If students are using a Facebook group for discussions, should we be trying to impose restrictions on their choices and make them discuss course related stuff on the VLE rather than in a closed group on a different service? Or should we focus on the importance of discussing over the importance of the platform?

In face to face discussions, these do take place in a classroom or seminar, however the vast majority happen elsewhere, whether that be in the refectory, the coffee shop, the library, at home, in the workplace or while travelling. Can we be surprised that online discussions also take place outside the “official” discussion forums?

Fickle

graveyard

Three years ago I wrote this blog post on the “end” of Twitter. Three years later Twitter is bigger than ever…

Was I wrong?

No in that article I wrote

One day we will no longer be using Twitter and when that is, no one really knows…

To be honest I did think it would happen in the next few years, but it didn’t, the Twitter just moved forward and got bigger. Will it get bigger and bigger?

I doubt it, but though I was wrong before, well we need to remember that the online audience is fickle and sometimes we do move on. The relaunch of MySpace recently reminds us that once it was the “big” thing that everyone did. Have you gone and created an account on MySpace, revived your old account, or have just gone “meh”. Never thought I would ever use the phrase “meh” in a blog post, I must be getting old as I even have no idea how to pronounce it. I try and avoid using the online stuff such as LOL, OMG, Fail, Epic Fail and “meh”. Why don’t I use that kind of thing, well I always think that when someone of my age uses that stuff, it’s though as I am trying to be hip and in with the young people.

Well talking of young people, at my college we have noticed a distinct shift by the young people from Facebook to the Twitter. Despite Facebook announcing a billion accounts, a lot of people I speak to, are still on Facebook, but are using it less, or using it as a way of organising stuff rather than engaging on the site itself. Is the drop in Facebook’s revenue is indicative of a fall in engagement by users, even though the number of users has gone up?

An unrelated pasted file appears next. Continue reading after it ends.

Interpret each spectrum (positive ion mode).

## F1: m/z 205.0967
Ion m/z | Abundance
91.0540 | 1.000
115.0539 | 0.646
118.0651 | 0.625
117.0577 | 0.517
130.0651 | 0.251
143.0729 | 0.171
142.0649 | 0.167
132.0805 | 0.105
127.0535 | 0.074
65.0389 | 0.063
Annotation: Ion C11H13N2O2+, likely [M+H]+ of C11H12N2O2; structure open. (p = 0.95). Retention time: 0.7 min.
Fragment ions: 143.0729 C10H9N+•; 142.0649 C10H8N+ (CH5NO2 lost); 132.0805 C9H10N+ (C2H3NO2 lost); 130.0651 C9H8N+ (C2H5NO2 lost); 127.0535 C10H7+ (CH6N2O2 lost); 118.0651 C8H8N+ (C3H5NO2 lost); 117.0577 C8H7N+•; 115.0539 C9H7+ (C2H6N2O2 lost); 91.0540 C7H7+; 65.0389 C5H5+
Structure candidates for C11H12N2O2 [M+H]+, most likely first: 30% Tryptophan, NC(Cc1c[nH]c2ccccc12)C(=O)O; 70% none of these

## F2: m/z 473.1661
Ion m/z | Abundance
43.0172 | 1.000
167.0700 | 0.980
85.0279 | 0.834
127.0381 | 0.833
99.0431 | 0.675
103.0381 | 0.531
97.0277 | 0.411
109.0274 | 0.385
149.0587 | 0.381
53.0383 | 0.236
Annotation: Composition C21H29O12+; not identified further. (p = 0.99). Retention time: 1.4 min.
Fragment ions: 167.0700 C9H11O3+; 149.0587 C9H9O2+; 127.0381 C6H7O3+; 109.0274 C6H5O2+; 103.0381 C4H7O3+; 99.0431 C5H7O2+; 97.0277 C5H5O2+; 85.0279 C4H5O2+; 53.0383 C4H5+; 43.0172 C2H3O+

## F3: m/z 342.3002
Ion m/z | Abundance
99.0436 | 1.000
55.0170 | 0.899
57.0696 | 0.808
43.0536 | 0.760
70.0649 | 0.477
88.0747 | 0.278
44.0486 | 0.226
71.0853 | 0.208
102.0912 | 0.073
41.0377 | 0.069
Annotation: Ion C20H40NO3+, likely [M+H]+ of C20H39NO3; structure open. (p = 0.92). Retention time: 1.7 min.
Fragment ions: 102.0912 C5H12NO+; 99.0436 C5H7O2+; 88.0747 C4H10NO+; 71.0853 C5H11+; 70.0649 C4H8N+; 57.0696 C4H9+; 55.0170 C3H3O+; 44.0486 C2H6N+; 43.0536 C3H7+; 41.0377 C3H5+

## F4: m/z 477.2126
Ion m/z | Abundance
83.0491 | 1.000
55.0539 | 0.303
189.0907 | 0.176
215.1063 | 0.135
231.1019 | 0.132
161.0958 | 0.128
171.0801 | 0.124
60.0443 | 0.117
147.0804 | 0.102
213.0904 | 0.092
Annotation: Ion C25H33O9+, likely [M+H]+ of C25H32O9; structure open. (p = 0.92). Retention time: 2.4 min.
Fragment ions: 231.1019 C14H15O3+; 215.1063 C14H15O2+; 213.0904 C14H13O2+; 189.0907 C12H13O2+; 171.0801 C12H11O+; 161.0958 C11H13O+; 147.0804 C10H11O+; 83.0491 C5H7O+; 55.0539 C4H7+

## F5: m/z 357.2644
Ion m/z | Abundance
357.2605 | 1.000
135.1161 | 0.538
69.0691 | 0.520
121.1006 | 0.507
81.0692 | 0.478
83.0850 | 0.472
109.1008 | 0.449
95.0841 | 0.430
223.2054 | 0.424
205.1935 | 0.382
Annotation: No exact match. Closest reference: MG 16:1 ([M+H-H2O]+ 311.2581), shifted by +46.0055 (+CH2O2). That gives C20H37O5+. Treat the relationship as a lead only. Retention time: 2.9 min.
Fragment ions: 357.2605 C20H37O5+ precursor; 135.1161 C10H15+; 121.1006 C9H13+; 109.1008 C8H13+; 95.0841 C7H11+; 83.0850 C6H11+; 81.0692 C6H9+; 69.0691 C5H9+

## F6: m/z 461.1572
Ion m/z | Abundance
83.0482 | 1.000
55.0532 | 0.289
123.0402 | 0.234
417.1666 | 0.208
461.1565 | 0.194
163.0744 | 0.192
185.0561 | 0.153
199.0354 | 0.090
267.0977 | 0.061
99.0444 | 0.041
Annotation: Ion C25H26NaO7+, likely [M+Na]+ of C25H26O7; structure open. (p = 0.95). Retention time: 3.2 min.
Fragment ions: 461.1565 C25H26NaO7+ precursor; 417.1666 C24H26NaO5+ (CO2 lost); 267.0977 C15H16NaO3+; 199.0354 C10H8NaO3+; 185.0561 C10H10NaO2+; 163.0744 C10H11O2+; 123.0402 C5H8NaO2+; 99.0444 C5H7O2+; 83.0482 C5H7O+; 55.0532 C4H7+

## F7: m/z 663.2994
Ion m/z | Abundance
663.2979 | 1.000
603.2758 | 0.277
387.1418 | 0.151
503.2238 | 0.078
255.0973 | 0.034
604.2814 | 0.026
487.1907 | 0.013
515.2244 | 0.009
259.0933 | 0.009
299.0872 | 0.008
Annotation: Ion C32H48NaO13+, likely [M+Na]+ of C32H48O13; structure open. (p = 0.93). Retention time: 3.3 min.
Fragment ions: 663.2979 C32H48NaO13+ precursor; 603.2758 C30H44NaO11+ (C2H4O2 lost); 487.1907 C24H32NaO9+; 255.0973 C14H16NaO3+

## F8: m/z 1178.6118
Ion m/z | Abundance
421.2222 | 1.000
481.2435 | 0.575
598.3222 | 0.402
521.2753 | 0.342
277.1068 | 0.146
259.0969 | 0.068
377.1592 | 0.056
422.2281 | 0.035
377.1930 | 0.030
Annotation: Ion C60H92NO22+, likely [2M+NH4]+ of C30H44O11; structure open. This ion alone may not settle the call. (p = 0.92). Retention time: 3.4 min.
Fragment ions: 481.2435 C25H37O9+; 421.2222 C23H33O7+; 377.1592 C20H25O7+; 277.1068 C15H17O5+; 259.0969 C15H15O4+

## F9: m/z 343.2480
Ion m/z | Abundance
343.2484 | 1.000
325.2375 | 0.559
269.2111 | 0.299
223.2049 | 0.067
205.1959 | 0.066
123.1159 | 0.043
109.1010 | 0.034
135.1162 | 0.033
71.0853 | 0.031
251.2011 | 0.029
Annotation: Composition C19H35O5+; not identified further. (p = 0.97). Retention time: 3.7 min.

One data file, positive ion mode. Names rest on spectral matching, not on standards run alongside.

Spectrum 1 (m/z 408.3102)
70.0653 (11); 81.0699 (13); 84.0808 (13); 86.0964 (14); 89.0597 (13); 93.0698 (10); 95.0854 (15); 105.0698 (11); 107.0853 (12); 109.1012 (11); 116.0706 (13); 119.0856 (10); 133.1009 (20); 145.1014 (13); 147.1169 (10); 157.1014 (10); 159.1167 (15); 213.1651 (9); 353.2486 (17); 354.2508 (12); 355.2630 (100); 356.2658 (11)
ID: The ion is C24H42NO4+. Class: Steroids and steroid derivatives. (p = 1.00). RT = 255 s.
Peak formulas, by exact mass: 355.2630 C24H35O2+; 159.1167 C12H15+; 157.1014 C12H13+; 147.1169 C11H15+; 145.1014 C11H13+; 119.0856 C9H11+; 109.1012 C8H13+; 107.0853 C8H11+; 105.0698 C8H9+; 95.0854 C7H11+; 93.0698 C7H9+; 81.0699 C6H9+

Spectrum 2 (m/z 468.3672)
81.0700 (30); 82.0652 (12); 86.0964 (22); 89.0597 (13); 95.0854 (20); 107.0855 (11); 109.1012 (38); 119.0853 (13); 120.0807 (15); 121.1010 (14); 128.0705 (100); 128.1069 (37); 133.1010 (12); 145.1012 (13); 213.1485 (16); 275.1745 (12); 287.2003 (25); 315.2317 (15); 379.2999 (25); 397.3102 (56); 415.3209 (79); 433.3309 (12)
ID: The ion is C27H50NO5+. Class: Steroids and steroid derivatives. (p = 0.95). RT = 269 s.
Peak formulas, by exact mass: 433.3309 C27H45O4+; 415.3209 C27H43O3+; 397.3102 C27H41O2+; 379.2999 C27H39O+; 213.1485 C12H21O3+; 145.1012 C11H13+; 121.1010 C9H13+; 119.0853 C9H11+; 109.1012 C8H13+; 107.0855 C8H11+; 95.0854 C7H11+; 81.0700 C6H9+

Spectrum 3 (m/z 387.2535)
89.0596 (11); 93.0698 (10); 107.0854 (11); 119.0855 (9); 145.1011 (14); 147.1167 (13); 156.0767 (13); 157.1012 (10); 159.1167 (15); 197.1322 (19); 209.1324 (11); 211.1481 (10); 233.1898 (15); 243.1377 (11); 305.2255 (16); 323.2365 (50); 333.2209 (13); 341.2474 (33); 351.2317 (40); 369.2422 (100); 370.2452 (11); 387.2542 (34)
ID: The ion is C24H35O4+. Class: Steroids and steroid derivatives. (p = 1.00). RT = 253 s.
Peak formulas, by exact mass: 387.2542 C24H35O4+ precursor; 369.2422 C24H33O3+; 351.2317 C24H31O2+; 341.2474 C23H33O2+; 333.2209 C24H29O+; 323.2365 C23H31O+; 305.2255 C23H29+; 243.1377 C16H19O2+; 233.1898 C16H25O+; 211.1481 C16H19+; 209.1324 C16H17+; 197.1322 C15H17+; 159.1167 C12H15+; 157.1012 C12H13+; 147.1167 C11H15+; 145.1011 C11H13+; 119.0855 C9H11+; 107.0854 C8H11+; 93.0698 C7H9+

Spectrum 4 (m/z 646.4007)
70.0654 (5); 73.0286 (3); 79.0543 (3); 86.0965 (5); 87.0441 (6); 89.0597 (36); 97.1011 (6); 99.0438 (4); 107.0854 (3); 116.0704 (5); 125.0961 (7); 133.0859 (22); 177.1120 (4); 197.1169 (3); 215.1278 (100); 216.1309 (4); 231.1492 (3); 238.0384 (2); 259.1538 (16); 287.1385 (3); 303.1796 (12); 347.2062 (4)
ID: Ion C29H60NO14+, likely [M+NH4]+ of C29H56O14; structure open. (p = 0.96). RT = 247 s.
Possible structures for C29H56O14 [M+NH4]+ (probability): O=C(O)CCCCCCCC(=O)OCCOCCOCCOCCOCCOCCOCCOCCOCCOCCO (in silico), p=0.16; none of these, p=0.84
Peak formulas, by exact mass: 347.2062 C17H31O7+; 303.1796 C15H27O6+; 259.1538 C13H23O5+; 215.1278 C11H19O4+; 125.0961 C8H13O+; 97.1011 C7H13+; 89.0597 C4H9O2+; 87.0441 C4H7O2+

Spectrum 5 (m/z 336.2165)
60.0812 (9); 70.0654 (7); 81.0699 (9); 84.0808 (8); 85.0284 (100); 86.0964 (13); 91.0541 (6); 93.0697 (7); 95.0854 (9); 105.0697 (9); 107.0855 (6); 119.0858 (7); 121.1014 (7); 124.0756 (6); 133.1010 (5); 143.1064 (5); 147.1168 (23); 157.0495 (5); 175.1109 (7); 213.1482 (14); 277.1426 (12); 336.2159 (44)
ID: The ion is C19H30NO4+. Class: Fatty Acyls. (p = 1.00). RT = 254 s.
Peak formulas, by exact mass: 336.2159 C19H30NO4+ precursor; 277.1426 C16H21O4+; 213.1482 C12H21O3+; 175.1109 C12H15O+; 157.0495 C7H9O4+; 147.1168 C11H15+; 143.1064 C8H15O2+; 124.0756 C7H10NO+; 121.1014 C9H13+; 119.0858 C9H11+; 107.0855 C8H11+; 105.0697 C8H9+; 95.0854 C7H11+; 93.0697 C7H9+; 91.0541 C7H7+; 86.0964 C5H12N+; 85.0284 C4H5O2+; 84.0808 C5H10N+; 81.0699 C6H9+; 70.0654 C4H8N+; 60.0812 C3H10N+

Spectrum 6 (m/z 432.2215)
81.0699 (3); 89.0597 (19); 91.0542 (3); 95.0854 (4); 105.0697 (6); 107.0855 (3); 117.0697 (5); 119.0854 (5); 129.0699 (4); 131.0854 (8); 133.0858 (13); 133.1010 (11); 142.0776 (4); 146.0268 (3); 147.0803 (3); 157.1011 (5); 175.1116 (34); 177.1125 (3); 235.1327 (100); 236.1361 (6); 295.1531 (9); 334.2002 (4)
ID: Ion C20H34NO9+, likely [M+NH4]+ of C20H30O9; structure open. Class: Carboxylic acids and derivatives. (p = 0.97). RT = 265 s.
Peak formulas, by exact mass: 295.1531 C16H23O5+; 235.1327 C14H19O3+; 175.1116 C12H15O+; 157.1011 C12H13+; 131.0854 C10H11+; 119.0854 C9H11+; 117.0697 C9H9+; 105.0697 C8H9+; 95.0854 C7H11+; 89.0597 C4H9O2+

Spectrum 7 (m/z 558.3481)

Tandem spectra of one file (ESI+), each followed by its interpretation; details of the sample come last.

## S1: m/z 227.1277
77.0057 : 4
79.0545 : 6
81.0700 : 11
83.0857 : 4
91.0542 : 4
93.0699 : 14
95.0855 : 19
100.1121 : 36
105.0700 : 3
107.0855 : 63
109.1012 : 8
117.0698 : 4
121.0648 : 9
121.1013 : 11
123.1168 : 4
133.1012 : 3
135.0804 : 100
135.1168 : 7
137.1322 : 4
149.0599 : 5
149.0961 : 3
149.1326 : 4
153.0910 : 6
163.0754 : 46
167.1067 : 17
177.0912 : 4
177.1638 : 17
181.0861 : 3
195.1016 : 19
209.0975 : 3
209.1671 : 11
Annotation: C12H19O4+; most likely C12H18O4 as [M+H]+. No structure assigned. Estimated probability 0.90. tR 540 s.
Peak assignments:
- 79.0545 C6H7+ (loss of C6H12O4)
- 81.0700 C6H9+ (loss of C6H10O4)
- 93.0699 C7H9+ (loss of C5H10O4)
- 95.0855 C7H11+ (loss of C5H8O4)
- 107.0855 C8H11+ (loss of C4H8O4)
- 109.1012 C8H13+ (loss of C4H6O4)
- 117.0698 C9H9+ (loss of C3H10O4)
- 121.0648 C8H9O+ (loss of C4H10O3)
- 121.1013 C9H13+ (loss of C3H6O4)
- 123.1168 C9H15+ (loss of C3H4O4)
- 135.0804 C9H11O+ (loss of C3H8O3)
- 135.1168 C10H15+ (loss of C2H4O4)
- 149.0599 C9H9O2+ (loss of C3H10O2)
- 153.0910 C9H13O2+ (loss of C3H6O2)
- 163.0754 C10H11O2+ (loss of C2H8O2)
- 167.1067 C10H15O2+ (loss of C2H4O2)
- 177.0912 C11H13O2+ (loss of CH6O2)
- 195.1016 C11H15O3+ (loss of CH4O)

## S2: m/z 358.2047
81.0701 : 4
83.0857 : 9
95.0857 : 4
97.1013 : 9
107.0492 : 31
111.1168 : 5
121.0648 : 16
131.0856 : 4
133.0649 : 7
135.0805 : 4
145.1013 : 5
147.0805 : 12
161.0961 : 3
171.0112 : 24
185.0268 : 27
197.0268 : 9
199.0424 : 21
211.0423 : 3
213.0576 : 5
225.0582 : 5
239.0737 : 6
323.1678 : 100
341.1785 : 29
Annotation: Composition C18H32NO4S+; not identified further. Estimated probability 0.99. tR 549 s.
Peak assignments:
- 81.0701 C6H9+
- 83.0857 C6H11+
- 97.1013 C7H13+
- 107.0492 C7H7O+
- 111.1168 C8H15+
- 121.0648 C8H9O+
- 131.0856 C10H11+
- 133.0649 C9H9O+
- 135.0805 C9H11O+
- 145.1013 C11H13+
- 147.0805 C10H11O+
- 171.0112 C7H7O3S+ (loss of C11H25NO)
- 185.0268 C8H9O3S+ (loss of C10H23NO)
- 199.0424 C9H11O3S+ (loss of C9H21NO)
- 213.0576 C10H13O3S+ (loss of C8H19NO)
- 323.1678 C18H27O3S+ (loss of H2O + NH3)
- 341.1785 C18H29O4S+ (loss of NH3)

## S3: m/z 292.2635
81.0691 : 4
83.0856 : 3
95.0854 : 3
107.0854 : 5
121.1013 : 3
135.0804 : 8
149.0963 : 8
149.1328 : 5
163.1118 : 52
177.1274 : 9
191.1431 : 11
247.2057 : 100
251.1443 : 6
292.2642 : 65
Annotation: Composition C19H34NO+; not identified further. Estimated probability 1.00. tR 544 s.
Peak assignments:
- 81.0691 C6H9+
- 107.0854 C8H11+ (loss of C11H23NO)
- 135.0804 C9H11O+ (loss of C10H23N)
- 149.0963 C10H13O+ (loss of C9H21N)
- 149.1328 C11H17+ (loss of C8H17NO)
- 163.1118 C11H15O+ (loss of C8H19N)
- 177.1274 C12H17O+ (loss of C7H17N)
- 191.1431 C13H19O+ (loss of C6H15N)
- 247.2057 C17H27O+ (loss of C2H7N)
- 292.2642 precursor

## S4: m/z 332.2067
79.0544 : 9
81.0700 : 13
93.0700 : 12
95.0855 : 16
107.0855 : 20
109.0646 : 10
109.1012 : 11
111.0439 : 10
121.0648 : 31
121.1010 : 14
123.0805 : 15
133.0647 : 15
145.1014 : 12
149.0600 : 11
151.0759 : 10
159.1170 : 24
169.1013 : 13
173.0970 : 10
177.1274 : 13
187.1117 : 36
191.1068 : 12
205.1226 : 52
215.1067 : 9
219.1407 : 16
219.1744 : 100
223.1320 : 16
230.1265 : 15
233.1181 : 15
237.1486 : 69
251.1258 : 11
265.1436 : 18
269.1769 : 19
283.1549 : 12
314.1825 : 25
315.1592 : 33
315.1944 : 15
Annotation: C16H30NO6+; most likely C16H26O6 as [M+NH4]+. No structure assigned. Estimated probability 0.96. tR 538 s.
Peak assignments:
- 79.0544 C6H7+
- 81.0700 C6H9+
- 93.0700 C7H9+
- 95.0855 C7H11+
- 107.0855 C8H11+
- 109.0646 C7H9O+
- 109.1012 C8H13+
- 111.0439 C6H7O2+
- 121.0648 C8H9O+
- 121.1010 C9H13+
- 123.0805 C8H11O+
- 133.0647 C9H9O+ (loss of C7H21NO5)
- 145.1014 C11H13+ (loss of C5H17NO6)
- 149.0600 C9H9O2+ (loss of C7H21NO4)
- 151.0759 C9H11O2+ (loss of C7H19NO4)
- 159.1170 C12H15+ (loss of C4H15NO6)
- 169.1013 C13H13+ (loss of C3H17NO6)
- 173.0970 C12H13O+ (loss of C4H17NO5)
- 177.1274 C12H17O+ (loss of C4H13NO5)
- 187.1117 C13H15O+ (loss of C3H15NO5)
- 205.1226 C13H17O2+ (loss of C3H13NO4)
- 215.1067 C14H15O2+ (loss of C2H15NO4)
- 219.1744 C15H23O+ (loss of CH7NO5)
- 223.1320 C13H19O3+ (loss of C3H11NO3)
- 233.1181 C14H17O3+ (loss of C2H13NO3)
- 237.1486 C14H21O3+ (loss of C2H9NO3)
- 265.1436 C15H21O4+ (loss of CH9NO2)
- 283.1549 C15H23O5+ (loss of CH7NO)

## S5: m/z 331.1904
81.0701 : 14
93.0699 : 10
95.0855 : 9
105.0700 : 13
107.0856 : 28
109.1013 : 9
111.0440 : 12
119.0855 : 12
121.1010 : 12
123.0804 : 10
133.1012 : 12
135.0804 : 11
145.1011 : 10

So with some Facebook users moving to Twitter, why on earth am I writing about the decline and eventual fall of Twitter?

Well there are some things that Twitter are doing to the Twitter that are annoying and frustrating long term users and developers. The shift to move users from third party applications to the web site and the increase in promoted tweets is also quite annoying.

We have also seen changes to how the Twitter API can be used, an example of this was the abrupt end to how IFTTT could be used with the Twitter.

If this focus on mainstream users continue (because that is where the money is) I can expect to see long term and dedicated users leave when something new and better comes along, though at this time there doesn’t appear to be an alternative. Part of the reason that I don’t think there is an alternative, is that people are expecting the alternative to be a clone of Twitter. That isn’t how it has worked in the past. If you remember Facebook wasn’t MySpace or Bebo, and Twitter isn’t a Facebook clone either. Where we go after the Twitter, may be around already, but it won’t be a Twitter clone.

Once the long term and dedicated users have moved to a new and different service, Twitter will be reliant on the mainstream users who are a lot more fickle. They’ve moved before, they will move again.

We don’t know what the next big thing will be after Twitter, but if there is a pattern to this kind of thing it won’t look like or be like Twitter.

You could be using it already…